Caution Over New MERS Virus Warranted
Noting that WHO Director-General Margaret Chan recently “named the Middle Eastern Respiratory Syndrome coronavirus — MERS-CoV or MERS for short — the greatest threat to world health today,” Laurie Garrett, a senior fellow for global health at the Council on Foreign Relations, writes in a CNN opinion piece, “But Hong Kong-born Chan can be forgiven a strong reaction. After all, she managed the response to SARS there in 2003, and MERS is a close genetic cousin.” She continues, “No doubt her sense of urgency also stems from the apparently high mortality rate,” which is above 50 percent. Garrett notes, “Both [viruses] cause acute respiratory distress syndrome, or ARDS, and trigger reactions in the human immune system that are so severe, organs throughout the body are devastated” and “[b]oth viruses spread between people through close contact, putting family caregivers and health care workers at risk for infection.”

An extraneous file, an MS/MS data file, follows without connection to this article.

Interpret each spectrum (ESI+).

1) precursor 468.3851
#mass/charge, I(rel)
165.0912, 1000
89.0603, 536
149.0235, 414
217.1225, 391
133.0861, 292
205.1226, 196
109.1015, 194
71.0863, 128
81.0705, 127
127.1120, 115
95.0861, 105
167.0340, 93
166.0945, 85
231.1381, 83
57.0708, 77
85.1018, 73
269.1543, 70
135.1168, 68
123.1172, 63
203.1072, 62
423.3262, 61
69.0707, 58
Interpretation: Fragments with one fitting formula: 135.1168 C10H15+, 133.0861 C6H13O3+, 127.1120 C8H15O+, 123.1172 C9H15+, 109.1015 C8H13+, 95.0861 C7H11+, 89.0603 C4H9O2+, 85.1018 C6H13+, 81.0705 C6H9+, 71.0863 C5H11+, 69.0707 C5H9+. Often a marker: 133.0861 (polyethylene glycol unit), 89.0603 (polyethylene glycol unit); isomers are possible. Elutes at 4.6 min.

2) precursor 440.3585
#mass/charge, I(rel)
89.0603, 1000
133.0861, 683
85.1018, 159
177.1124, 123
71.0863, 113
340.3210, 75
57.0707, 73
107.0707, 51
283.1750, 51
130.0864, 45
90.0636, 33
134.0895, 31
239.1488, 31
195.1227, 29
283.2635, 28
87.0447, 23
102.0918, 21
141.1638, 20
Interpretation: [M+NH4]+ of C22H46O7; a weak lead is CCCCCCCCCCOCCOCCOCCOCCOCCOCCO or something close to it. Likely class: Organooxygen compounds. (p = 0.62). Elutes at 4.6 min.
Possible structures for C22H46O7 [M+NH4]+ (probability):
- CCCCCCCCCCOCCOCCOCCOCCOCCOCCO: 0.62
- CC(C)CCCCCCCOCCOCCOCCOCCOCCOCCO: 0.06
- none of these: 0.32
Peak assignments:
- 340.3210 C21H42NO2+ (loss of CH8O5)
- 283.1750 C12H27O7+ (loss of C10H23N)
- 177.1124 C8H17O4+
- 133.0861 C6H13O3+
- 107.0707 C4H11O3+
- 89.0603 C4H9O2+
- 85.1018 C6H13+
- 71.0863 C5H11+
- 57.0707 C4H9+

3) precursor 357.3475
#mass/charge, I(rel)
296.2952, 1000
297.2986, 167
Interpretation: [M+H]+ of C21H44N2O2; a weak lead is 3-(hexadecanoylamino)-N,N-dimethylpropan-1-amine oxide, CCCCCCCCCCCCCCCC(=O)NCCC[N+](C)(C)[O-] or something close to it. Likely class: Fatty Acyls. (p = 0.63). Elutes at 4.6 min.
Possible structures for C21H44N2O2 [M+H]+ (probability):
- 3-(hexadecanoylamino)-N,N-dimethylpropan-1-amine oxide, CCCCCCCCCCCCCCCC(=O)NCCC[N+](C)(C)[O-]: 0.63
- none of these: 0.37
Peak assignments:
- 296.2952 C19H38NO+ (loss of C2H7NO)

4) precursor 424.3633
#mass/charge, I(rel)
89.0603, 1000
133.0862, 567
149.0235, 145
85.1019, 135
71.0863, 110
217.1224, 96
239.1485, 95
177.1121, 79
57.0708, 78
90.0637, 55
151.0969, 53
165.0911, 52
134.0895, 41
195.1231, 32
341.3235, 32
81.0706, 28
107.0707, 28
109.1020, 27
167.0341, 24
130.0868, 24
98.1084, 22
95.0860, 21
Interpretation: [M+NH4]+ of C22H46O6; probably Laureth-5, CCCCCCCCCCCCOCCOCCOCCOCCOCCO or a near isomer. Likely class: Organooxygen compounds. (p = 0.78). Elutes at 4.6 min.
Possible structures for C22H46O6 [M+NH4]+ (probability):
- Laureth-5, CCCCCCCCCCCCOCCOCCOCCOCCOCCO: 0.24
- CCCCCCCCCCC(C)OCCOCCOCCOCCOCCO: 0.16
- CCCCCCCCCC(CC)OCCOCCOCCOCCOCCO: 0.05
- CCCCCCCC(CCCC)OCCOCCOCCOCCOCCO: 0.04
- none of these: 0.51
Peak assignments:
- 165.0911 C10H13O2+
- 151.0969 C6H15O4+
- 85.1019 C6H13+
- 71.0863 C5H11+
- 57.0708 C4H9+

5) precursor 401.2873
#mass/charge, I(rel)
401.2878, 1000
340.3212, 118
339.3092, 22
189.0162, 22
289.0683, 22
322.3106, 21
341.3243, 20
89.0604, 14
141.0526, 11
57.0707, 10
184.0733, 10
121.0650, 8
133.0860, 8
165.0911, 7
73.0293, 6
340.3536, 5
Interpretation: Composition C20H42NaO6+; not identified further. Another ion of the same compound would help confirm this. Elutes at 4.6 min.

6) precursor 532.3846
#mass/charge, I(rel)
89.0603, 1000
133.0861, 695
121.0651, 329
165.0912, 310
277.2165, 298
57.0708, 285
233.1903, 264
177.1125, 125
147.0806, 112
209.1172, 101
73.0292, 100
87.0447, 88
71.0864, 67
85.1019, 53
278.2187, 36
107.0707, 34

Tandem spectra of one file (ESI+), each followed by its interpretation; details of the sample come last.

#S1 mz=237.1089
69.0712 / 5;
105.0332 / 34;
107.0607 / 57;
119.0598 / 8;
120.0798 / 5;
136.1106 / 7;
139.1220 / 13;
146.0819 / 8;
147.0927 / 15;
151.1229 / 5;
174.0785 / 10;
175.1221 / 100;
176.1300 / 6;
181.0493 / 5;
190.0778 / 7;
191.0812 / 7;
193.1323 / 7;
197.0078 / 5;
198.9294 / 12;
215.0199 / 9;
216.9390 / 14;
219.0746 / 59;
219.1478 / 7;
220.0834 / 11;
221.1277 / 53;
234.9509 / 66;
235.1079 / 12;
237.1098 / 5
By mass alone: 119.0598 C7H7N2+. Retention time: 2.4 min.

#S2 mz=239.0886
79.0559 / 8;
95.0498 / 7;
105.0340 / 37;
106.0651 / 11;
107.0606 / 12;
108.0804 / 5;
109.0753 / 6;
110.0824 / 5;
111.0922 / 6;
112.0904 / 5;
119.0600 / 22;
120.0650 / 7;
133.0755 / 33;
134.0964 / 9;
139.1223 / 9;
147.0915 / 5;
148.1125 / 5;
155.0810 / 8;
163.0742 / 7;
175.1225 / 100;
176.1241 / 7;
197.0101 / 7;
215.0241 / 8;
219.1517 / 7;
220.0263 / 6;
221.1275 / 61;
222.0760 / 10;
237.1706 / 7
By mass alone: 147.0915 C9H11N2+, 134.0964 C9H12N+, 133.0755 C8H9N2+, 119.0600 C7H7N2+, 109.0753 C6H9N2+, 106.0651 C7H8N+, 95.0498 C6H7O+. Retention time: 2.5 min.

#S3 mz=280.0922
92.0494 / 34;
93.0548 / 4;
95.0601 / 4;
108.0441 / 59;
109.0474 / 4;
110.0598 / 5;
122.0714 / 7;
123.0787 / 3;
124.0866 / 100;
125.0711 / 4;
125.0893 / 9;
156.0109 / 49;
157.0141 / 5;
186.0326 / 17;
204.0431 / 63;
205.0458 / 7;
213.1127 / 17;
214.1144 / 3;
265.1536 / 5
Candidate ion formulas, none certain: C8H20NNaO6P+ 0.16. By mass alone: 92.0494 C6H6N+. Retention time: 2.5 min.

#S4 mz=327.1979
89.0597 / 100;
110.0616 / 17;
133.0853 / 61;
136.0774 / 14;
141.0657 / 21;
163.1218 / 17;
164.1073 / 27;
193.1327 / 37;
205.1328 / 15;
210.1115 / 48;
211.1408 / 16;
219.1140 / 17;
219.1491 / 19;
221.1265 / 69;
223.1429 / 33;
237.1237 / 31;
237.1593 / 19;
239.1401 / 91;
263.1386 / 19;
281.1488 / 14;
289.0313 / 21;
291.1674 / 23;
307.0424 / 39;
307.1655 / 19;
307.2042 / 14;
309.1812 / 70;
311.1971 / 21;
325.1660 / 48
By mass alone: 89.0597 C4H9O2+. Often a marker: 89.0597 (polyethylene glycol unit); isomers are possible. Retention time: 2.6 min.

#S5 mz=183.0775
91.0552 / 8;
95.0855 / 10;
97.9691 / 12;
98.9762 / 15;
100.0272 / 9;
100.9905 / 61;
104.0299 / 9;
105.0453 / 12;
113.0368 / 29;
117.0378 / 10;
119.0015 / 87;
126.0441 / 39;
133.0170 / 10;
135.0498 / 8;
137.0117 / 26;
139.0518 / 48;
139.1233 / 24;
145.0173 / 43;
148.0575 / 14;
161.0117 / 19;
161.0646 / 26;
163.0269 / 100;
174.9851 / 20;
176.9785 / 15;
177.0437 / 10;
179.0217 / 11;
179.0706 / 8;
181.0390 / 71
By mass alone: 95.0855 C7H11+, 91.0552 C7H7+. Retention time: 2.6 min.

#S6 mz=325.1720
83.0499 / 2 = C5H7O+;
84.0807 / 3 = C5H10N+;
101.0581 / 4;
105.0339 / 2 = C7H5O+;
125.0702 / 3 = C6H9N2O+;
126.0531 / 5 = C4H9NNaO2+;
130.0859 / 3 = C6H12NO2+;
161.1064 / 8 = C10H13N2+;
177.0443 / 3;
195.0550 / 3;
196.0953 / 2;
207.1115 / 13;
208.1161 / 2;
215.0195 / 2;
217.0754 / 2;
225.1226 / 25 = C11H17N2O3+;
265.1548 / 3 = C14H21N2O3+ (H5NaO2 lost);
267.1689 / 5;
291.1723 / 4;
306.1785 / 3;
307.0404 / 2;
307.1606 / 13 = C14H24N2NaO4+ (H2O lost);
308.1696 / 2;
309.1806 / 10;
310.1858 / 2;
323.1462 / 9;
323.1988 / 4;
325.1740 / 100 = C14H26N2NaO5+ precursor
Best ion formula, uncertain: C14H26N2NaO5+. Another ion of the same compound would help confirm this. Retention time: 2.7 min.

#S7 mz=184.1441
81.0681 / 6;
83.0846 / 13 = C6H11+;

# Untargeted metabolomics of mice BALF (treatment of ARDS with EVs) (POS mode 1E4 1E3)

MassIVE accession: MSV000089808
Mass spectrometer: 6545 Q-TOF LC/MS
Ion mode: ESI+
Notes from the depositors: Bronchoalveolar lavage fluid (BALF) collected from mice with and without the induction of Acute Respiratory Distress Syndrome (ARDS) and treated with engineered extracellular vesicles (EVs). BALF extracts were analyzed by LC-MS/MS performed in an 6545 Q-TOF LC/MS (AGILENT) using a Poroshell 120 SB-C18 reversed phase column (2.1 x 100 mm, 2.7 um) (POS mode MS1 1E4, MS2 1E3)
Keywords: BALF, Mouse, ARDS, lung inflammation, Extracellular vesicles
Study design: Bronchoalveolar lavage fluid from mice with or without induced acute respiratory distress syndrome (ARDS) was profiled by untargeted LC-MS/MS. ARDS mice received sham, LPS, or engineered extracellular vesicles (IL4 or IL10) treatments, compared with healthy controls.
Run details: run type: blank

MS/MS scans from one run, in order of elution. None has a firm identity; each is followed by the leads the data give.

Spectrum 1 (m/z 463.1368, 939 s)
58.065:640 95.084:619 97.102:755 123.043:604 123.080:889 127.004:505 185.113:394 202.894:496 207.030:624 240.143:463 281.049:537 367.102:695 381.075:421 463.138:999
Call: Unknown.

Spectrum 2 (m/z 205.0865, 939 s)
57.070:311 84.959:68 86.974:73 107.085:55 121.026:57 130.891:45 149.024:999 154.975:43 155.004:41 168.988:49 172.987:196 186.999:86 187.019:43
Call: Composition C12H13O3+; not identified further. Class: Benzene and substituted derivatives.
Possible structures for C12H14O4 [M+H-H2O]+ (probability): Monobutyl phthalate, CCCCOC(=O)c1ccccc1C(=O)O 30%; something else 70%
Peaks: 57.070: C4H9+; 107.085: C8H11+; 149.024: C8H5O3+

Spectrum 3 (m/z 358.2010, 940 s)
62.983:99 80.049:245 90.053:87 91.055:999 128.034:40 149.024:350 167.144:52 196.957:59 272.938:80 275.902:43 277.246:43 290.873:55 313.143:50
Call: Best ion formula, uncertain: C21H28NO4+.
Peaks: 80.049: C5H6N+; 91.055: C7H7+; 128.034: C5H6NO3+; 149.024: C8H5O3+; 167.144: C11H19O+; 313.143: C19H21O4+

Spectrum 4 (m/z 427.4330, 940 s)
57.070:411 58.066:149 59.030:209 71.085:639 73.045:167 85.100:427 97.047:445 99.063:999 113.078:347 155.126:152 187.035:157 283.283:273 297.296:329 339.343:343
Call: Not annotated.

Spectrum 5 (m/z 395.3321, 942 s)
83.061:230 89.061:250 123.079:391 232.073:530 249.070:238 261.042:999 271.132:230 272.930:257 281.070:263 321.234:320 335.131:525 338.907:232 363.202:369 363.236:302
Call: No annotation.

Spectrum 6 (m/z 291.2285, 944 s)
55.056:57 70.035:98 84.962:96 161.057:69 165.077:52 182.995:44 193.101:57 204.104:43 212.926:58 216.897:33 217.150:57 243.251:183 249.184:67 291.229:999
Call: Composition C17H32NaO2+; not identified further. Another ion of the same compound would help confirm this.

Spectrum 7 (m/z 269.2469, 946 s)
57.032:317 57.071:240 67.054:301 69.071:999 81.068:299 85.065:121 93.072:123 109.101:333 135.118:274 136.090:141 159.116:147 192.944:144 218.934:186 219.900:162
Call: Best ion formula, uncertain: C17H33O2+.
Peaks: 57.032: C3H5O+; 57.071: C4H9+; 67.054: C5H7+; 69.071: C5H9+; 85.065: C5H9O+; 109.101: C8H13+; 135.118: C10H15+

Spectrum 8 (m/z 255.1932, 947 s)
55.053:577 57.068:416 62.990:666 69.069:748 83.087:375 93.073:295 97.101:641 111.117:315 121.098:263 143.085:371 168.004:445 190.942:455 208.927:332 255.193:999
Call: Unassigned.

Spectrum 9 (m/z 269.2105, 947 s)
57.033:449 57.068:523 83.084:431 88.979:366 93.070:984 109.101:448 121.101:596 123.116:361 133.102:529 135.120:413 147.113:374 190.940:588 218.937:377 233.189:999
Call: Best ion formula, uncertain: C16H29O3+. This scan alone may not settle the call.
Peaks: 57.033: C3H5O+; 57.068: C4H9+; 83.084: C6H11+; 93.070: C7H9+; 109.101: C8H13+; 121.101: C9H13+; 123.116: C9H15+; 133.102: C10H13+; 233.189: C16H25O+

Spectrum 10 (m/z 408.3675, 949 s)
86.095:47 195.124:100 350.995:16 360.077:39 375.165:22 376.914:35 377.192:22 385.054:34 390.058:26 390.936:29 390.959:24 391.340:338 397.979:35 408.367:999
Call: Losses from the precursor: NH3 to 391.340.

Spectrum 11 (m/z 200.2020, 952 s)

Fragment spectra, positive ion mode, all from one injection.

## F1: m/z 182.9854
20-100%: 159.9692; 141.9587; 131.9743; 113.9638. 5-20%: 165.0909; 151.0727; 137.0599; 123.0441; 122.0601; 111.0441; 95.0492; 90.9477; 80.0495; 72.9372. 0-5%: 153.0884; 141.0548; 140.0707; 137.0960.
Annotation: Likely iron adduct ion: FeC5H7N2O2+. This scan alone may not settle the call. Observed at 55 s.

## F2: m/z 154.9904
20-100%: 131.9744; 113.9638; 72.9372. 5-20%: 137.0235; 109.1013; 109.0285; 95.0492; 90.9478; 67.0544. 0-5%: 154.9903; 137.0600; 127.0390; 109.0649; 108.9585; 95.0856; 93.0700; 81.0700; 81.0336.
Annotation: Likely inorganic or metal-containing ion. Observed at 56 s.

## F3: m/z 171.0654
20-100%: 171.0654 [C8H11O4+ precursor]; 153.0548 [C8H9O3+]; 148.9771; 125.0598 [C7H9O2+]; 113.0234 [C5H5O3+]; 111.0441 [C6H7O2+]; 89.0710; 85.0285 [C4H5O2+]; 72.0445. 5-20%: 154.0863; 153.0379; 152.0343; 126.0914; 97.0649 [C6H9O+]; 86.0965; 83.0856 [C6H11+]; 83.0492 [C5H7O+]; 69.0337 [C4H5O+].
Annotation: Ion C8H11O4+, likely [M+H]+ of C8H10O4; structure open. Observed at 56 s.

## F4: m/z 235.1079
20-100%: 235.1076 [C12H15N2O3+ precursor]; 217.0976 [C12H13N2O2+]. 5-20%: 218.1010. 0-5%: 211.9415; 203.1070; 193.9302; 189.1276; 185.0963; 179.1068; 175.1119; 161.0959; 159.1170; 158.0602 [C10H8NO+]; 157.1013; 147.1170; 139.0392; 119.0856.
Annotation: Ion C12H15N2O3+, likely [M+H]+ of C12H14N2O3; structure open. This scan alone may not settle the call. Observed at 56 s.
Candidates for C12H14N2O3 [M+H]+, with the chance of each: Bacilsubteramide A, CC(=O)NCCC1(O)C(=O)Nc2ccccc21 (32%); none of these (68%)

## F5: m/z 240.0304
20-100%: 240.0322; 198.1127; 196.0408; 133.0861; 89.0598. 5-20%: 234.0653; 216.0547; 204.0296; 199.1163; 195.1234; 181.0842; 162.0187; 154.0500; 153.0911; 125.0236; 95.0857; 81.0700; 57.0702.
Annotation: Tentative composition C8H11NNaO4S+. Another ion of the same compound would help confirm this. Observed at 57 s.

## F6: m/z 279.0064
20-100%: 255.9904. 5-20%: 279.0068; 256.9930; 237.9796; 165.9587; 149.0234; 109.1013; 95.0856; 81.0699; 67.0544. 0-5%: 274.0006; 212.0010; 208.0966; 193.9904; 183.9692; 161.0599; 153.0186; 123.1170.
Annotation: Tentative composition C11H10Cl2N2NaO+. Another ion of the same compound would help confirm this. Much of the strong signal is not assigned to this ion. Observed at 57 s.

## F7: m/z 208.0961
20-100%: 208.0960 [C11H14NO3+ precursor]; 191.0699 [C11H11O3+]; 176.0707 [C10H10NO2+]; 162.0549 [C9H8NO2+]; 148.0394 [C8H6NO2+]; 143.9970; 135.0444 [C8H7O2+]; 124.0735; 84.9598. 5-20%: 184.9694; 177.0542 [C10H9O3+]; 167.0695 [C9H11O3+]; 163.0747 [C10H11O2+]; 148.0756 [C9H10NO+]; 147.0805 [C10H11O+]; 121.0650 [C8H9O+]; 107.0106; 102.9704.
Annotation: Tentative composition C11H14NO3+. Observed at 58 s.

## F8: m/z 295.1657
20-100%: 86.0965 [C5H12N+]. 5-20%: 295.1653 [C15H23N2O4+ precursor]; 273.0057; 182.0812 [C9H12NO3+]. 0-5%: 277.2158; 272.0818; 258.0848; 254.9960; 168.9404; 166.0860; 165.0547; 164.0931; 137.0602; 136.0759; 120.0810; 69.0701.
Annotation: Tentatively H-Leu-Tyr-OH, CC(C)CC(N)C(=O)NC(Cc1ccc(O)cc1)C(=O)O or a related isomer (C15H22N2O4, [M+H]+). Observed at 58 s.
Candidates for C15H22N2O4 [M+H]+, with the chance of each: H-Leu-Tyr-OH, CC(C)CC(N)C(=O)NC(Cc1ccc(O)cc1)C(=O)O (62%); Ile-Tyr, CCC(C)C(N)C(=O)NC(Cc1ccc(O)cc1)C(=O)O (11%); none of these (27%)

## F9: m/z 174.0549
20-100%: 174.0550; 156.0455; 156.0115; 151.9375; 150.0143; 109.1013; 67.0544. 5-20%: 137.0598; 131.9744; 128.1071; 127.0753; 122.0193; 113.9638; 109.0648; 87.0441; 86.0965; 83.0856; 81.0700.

“Until researchers can determine what animal is the natural host of the virus, and how MERS spreads from the host to humans, each new outbreak is dangerous and mysterious,” Garrett writes, adding, “The science is still unfolding.” She continues, “Sadly, resources for confronting such outbreaks have decreased since the 2008 financial crisis, and MERS has emerged in one of the most difficult regions in the world. Were the virus to reach any of the refugee camps that house more than two million Syrian refugees, a genuine pandemic could ensue” (6/2).